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Olympian Rebecca Quinn entering final weekend of best Duke women's soccer career ever?

Head coach Robbie Church called Rebecca Quinn the best player he has ever coached.
Head coach Robbie Church called Rebecca Quinn the best player he has ever coached.

Duke head coach Robbie Church usually makes calculated superlatives. He does not say that his team is his best ever, just that it is the most consistent. Asked about Rebecca Quinn throughout the season, he spoke extremely highly of her, but still held back.

With one weekend left in Quinn’s career, though, Church was finally ready to make a statement he has probably thought about for a while Tuesday evening. Is she the best player the 17-year Duke head coach has ever mentored? Yes.

Quinn is not just the best soccer player ever at Duke in his eyes, but also one of the best players in the world. That is a statement hardly any other student-athlete at Duke can say. The only competition might come from Steven Solomon, a graduate transfer on the track and field team who finished eighth in the 400 meters at the 2012 Summer Olympics in London.

Quinn went to the Olympics in 2016 and helped Canada win a bronze medal, contributing an assist and playing solid defense against the best players in the world. Now she is a regular starter on that team, and she looked like one of the best players on the field in a scrimmage this month against the United States.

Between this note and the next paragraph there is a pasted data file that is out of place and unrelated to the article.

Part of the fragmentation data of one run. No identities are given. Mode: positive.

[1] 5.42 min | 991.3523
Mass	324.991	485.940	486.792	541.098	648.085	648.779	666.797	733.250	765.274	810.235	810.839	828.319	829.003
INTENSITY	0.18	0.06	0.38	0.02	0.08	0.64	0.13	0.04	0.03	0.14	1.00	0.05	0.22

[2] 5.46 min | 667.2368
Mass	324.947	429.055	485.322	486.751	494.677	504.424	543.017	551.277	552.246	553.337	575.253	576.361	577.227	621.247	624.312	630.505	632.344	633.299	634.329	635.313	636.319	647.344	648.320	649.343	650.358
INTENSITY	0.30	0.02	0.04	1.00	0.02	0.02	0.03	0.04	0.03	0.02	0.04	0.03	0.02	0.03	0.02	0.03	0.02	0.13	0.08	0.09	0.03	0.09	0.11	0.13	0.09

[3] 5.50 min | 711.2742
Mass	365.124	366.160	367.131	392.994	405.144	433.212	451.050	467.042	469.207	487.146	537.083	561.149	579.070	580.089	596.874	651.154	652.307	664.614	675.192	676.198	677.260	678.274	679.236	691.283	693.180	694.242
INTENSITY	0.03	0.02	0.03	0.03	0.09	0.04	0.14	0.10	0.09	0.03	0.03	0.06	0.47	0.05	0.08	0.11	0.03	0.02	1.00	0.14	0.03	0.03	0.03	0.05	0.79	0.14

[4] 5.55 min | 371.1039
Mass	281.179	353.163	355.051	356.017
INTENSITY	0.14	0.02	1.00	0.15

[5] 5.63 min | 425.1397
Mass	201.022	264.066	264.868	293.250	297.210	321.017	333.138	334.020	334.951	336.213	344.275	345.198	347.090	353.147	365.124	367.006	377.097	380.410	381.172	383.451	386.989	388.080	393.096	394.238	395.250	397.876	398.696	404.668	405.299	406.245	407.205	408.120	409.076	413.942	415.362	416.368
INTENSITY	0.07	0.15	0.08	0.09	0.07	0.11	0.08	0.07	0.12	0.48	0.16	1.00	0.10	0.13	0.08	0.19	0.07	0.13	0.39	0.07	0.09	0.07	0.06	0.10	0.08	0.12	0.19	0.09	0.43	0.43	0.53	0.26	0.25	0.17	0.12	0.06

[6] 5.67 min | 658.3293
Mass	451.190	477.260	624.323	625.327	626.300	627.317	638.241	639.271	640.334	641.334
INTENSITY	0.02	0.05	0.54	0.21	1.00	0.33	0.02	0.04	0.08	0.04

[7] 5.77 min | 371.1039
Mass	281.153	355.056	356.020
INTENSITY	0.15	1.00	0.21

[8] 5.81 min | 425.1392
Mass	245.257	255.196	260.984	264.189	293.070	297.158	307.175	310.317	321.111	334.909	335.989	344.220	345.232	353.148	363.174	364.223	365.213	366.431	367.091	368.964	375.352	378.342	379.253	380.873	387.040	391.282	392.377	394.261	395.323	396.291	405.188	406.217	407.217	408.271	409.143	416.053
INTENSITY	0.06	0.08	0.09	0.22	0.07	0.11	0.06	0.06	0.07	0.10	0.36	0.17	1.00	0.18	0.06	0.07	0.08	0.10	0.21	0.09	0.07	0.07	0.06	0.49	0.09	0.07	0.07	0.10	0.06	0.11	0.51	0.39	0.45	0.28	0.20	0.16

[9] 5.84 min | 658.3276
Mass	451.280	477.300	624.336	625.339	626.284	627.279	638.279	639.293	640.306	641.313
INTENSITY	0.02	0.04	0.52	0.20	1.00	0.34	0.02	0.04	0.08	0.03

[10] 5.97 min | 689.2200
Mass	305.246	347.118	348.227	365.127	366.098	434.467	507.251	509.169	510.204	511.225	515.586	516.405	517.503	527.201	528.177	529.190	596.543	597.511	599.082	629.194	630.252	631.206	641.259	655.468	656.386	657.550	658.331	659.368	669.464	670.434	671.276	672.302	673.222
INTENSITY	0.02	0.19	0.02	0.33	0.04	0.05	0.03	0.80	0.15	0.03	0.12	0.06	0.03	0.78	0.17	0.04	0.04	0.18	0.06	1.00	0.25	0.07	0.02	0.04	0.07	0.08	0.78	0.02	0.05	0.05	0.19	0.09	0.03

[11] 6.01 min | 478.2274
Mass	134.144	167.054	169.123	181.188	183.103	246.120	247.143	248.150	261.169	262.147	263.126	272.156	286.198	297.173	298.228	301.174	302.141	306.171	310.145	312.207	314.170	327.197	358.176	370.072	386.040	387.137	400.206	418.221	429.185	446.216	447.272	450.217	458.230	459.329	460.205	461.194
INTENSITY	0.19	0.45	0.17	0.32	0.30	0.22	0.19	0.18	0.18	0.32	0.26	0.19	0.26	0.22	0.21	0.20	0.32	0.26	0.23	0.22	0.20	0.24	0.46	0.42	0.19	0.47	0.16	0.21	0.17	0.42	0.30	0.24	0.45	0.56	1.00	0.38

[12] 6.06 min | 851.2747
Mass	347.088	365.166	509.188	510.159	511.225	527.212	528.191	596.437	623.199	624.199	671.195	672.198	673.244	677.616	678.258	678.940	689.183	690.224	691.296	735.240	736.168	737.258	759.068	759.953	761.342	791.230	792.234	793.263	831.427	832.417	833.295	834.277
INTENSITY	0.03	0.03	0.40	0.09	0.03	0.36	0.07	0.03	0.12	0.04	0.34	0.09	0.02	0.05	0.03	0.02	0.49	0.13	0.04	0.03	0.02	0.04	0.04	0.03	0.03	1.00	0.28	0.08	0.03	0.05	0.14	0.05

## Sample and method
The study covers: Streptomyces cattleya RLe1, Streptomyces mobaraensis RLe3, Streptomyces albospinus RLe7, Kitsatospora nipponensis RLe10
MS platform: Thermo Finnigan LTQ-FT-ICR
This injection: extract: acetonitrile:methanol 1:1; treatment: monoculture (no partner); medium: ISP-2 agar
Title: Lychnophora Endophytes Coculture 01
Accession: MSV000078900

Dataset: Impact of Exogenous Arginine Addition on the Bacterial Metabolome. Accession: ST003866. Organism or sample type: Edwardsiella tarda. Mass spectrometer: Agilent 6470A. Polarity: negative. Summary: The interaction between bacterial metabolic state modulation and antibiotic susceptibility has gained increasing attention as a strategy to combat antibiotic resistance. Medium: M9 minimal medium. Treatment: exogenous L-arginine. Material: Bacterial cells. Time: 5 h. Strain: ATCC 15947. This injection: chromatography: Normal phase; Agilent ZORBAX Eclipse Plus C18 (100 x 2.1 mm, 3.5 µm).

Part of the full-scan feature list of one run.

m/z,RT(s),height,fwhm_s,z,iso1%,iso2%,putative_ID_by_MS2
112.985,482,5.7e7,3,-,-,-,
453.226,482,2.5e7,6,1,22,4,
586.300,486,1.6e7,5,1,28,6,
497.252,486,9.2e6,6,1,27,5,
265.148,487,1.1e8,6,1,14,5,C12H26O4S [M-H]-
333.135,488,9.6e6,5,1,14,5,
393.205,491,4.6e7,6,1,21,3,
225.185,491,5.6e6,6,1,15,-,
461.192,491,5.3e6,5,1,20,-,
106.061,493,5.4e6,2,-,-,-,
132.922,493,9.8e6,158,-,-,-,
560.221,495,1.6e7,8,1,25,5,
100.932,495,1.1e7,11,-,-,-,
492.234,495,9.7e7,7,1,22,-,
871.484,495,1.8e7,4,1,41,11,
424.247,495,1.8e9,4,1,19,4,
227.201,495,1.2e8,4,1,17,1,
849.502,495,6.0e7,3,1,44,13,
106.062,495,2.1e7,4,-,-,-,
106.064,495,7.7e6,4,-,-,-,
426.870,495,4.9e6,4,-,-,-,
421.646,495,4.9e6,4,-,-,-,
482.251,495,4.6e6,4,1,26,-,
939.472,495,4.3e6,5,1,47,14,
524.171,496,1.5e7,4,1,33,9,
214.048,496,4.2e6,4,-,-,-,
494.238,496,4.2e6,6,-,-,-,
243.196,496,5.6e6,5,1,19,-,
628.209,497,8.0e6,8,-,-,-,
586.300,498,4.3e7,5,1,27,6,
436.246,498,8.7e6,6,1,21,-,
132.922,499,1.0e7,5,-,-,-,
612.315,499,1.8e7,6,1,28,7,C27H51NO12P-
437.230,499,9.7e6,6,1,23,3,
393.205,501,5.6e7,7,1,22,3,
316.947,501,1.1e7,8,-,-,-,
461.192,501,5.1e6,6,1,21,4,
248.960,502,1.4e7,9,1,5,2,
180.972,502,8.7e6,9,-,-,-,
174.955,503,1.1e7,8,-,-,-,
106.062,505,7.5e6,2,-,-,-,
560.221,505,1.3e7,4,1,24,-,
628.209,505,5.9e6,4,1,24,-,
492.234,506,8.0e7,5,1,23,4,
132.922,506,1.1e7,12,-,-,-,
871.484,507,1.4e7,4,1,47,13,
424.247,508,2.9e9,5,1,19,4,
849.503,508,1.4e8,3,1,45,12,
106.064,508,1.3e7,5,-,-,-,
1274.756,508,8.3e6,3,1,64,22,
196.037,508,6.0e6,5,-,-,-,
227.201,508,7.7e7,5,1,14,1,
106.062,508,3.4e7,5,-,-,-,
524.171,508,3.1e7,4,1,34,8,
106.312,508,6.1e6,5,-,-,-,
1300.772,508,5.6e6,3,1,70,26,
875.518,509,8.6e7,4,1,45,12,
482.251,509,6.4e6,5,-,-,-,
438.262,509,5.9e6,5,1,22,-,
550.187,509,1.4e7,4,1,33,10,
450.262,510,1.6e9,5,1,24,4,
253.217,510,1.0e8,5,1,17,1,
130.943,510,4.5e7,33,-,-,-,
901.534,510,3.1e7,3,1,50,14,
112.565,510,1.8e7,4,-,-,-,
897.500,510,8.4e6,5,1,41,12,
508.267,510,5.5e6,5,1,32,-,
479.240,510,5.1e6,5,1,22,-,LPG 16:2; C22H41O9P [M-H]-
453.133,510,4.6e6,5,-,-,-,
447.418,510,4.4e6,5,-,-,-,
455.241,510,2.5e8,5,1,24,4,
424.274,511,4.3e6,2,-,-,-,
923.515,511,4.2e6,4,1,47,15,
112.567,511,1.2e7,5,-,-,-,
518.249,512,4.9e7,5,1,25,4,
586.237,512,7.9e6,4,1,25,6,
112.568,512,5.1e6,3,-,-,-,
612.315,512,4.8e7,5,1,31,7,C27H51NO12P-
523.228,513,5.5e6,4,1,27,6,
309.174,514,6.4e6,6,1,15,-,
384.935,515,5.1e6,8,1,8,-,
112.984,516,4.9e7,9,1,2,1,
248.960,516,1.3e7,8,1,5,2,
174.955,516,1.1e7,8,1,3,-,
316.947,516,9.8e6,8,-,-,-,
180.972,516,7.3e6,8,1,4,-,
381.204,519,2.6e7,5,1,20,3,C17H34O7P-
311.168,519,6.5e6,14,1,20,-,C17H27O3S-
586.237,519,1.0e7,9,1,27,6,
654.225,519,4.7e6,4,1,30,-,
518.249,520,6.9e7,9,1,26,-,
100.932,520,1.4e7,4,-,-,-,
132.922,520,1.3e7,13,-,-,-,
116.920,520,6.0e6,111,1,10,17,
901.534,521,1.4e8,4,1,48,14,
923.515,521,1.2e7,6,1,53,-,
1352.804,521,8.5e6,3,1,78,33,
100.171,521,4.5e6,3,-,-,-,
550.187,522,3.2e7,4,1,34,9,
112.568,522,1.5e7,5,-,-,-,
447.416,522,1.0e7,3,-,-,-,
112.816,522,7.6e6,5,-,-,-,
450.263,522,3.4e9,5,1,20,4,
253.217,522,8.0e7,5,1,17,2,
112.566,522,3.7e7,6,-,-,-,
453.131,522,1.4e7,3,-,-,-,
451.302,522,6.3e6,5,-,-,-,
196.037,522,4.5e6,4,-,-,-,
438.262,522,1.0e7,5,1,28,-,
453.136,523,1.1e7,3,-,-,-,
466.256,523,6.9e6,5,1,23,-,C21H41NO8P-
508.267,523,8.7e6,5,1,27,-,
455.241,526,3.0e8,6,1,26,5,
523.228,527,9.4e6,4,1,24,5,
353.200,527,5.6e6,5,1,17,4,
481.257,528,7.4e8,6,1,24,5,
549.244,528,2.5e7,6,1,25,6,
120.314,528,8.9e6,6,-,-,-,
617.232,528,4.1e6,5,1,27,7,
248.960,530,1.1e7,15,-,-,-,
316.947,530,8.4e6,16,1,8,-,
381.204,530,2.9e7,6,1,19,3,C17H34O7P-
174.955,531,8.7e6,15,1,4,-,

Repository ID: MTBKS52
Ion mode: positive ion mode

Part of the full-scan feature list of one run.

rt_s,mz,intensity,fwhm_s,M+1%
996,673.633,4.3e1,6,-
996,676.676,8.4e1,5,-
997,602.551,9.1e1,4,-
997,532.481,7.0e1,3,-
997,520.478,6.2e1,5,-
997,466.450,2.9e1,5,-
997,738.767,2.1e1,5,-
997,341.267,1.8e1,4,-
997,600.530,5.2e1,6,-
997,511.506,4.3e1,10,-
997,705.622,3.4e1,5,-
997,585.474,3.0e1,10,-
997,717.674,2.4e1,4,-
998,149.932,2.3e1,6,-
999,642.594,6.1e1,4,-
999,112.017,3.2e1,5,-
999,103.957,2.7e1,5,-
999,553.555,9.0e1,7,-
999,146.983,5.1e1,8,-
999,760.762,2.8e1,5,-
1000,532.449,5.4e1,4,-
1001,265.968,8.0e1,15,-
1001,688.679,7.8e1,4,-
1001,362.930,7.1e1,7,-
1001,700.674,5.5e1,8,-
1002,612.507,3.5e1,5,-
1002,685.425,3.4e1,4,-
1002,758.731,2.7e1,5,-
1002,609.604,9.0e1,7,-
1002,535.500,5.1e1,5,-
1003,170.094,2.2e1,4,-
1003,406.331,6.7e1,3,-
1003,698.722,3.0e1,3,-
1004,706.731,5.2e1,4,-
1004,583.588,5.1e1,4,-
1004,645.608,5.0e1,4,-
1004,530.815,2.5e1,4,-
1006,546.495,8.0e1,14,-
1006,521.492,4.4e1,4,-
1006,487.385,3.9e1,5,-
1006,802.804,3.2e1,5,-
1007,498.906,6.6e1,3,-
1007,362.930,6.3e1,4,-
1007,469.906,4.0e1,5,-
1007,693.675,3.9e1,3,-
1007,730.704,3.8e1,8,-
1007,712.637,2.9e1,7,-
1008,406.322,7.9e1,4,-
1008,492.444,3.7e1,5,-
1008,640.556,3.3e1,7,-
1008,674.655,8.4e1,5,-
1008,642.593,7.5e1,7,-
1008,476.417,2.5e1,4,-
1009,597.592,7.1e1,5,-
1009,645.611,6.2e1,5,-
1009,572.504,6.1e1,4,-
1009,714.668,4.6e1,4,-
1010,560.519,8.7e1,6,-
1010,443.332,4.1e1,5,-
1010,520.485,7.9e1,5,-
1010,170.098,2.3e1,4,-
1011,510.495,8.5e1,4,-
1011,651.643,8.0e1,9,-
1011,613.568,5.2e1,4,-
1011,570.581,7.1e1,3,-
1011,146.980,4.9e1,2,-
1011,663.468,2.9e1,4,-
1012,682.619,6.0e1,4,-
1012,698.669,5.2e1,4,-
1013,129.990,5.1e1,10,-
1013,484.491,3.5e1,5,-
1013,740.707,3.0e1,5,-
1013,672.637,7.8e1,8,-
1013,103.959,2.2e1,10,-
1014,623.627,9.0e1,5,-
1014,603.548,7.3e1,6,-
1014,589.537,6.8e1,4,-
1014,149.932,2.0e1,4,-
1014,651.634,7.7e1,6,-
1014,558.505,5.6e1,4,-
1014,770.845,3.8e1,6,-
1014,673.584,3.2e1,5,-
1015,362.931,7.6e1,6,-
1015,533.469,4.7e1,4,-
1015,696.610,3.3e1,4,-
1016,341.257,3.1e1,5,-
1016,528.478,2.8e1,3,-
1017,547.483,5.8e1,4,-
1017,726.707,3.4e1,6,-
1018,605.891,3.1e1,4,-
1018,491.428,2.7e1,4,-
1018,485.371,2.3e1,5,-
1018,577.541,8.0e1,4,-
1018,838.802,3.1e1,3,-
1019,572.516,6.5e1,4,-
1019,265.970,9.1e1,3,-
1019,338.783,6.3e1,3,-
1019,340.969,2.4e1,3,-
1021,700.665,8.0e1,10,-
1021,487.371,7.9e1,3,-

So it begs the question. You’re going to go pro—she said it looks like she’ll play in the National Women's Soccer League after college. You’re among the top players in the world. You represent your country on the national team.

Why care about college soccer?

Quinn chuckled when she heard the question, then paused.

“This has been my home the past five years and the people who I’ve gotten to know. That’s why I play,” she said. “It’s all of the incredible people at Duke, and the atmosphere has made me really care about it. Duke is such an incredible environment in the sense that it’s constantly pushing you, which is something that I looked for in a university. And that’s what I’ve grown to love.”

If experiencing camaraderie matters deeply to her, it is easy to see why sometimes she has missed it so much. Her sophomore and junior spring semesters, she did not take classes or spend time on campus.

Instead, she trained with the Canadian national team, helping secure her spot on the Olympic team in 2016.

“The hardest part of my Duke experience is having to take those springs off and then jumping back into preseason and just not having that bonding time with the team,” the Toronto native said. “Especially in the spring because it's our offseason, people get to be a little bit more social and have experiences outside of soccer with teammates.”

She said that after spending the spring and summer of 2017 on campus, she considers what was already a “really close” senior class her closest friend group.

Perhaps that comfort explains some of her success this year. She is the focal point of the team in every sense of the word. As a defensive midfielder, she takes the ball from the defense and distributes it to the offense.

Sound easy? Well many have tried, and there is a reason she was named ACC Midfielder of the Year despite only posting two goals and one assist at the time of the announcement.